At that point I sought out one of the few neighbors who was out on the stoop. She confirmed that the van had, in fact, been there, with its lights on 24/7, for over a month. They say they’re cleaning out the crackhouse, she told me, but I think it’s just annoying. And I don’t see any difference.

Can you imagine emergency lights sweeping your window all night long for a month, and walking by what’s essentially a surveillance outpost every day as you go out and return? Arresting criminals who are making the neighborhood a dangerous place is one thing, but harrassing the entire block, as if it were full of rabbits who could be flushed from their holes through stress tactics… I’m telling you, it would not happen in my neighborhood. I wanted to run and grab my camera and hack together a little man-on-the-street piece for YouTube, but heaven knows the cops have never responded well to taping in my past experience, and by the time I managed to make it back for another class, the van was gone.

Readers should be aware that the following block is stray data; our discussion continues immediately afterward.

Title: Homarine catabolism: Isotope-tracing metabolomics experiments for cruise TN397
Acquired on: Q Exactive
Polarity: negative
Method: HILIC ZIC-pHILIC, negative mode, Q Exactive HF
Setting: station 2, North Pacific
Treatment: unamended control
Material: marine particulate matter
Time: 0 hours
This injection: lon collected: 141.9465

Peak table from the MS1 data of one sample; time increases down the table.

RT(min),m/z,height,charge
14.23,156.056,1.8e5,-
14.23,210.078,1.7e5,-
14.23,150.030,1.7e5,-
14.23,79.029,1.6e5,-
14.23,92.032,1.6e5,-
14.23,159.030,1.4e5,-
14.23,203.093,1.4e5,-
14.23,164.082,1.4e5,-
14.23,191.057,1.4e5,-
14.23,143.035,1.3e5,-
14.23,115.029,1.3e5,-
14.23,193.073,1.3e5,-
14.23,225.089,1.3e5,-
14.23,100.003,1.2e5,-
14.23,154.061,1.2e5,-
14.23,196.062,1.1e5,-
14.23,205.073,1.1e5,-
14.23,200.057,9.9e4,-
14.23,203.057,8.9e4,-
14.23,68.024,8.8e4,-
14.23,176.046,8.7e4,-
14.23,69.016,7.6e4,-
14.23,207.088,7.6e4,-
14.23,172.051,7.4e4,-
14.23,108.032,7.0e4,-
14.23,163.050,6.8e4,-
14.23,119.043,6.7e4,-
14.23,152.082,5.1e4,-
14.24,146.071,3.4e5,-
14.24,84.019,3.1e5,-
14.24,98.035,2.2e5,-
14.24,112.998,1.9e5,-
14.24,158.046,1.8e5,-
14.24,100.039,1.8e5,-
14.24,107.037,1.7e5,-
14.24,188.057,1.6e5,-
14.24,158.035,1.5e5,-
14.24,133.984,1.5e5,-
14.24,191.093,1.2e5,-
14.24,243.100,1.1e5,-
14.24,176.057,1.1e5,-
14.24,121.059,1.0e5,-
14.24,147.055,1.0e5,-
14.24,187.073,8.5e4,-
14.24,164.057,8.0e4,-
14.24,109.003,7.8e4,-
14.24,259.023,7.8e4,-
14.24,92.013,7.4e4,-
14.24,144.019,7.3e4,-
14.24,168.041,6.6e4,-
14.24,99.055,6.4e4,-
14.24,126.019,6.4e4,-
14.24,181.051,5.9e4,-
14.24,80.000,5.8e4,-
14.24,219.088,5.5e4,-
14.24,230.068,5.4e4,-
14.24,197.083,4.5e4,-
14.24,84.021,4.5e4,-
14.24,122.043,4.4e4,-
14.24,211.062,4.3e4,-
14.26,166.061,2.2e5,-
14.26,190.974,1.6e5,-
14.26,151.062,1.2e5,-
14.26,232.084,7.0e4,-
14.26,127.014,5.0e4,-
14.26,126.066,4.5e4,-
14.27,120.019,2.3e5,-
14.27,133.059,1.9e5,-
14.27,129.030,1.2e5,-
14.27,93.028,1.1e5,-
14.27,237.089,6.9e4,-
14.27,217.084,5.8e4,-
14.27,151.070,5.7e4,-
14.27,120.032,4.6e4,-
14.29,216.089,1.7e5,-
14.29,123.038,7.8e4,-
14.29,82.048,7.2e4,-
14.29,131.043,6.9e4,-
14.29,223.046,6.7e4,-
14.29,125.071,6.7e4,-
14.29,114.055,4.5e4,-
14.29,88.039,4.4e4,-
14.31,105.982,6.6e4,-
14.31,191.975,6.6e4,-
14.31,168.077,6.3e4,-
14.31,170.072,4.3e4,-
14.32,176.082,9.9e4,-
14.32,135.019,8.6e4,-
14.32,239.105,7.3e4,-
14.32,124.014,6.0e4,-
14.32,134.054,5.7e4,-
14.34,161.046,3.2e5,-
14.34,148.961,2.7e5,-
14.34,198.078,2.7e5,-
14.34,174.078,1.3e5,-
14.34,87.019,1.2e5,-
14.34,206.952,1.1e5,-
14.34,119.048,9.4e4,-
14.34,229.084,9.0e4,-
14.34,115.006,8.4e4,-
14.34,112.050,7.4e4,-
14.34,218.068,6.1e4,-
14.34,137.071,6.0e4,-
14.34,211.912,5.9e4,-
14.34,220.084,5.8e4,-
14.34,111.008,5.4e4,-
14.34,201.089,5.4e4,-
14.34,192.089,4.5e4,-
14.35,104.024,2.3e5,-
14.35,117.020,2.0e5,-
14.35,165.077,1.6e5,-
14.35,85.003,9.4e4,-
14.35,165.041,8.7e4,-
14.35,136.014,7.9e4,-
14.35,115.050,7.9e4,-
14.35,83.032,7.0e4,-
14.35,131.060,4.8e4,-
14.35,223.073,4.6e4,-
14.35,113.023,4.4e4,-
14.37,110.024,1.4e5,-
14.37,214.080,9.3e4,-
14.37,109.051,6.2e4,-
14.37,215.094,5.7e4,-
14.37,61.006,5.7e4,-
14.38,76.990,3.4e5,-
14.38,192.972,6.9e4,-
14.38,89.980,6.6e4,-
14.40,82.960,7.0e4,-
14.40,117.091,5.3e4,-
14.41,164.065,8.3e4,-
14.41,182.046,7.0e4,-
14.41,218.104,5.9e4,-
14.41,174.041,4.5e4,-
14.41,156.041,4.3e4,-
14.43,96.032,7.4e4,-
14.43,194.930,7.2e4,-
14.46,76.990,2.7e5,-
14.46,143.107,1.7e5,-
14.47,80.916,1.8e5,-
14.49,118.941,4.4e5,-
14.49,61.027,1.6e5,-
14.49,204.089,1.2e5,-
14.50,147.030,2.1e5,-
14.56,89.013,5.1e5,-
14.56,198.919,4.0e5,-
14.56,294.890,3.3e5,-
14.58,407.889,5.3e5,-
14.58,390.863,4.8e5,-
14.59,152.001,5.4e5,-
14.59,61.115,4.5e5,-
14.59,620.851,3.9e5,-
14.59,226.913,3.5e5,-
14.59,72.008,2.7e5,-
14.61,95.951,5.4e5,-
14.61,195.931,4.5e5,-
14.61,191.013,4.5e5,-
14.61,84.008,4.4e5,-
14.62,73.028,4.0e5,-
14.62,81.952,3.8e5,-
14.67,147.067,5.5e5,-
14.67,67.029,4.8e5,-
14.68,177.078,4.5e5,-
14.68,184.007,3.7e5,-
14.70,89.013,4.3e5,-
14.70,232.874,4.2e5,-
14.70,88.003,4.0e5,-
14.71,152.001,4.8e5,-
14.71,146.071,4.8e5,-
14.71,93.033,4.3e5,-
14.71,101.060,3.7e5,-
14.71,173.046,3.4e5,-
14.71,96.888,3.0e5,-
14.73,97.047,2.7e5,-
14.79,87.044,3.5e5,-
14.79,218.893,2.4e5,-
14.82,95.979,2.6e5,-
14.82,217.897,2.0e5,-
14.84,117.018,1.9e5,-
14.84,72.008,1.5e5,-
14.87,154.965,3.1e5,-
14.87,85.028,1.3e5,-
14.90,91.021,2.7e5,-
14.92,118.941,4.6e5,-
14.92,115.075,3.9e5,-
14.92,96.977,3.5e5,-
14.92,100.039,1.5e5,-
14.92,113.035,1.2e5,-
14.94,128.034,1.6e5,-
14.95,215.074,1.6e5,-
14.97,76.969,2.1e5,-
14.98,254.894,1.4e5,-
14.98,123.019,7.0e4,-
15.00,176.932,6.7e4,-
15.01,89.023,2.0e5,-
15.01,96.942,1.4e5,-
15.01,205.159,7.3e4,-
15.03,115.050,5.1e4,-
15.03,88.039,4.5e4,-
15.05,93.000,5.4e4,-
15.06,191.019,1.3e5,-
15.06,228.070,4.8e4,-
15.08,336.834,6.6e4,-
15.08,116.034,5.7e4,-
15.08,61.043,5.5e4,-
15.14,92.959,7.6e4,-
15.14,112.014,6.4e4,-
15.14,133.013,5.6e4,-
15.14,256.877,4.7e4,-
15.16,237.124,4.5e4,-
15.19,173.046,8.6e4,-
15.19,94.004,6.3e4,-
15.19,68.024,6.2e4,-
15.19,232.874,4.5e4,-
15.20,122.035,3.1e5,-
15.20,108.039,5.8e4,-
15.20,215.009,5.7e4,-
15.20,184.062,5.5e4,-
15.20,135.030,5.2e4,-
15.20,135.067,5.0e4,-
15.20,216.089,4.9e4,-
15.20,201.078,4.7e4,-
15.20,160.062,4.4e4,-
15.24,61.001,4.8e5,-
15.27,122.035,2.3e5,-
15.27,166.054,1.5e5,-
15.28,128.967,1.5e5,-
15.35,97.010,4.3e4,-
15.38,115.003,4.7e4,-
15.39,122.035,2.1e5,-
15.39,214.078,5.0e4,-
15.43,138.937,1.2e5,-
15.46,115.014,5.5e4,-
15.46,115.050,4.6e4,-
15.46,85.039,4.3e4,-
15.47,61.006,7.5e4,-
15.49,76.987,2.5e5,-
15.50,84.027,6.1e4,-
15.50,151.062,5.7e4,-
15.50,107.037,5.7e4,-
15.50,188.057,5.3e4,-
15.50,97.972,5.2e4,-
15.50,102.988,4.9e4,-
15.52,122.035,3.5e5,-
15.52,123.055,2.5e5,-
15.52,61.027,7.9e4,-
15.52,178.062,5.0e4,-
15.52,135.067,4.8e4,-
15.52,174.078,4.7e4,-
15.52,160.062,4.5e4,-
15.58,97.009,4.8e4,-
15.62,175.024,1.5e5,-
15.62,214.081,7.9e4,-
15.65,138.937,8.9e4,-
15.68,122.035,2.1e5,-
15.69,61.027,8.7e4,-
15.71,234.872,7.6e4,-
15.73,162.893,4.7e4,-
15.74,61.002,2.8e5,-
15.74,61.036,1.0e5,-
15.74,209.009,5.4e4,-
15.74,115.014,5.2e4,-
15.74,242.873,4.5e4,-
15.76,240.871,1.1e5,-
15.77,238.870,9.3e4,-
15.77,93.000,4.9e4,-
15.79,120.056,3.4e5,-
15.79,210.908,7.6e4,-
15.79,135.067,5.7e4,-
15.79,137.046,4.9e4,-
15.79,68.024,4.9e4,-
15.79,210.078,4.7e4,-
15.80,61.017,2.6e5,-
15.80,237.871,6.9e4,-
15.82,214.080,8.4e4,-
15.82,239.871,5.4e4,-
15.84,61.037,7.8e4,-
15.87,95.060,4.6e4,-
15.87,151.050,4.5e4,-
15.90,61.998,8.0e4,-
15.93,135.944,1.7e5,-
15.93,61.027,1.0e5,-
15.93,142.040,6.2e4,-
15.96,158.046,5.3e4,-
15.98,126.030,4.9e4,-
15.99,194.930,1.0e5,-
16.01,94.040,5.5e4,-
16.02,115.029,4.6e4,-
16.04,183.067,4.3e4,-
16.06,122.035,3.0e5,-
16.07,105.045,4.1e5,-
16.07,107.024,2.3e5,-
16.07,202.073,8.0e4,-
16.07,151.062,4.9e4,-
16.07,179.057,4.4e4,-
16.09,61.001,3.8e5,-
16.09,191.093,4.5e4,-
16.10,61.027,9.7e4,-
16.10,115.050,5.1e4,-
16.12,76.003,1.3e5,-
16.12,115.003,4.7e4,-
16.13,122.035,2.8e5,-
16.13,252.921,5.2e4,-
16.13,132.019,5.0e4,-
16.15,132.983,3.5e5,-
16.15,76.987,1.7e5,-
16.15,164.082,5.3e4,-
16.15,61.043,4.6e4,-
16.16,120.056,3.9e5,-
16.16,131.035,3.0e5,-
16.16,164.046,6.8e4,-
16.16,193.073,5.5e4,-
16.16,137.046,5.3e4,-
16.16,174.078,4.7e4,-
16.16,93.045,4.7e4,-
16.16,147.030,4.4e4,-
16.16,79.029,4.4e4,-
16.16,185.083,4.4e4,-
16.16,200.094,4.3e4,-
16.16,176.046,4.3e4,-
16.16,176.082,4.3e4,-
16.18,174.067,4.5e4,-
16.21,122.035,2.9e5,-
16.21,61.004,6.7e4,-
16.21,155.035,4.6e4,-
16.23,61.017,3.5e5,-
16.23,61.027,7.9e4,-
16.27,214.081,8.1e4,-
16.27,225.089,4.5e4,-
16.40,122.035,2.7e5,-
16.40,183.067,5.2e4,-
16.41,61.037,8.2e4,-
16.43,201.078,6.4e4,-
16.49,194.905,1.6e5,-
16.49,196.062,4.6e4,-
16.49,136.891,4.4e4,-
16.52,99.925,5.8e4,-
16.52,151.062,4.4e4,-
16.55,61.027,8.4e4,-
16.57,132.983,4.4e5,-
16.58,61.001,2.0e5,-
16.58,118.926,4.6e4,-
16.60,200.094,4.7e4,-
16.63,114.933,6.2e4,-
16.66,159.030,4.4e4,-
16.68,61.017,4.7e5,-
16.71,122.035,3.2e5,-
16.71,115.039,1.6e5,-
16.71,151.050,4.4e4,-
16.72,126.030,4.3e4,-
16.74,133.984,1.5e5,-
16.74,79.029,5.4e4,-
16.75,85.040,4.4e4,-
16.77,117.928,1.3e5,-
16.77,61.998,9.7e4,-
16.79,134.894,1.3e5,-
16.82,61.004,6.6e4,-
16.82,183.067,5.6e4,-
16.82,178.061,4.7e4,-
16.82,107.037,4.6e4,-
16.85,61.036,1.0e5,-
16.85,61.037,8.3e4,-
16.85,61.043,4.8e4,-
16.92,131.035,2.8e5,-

Along the perpendicular edge of that block, on Frederick Douglass Boulevard, cute little cafes which make smoothies and lattes are popping up. There’s a Washington Mutual branch, and a boutique which is decidedly on the dog-sweaters end of the pet store continuum, about as far from the bulk-chow-and-feeder-mice variety as you can get. The buildings on the other side of Frederick Douglass are better lit. The buildings on the side of the crackhouse and the school which hosts my dance class are interspersed with vacant lots and plagued by rats.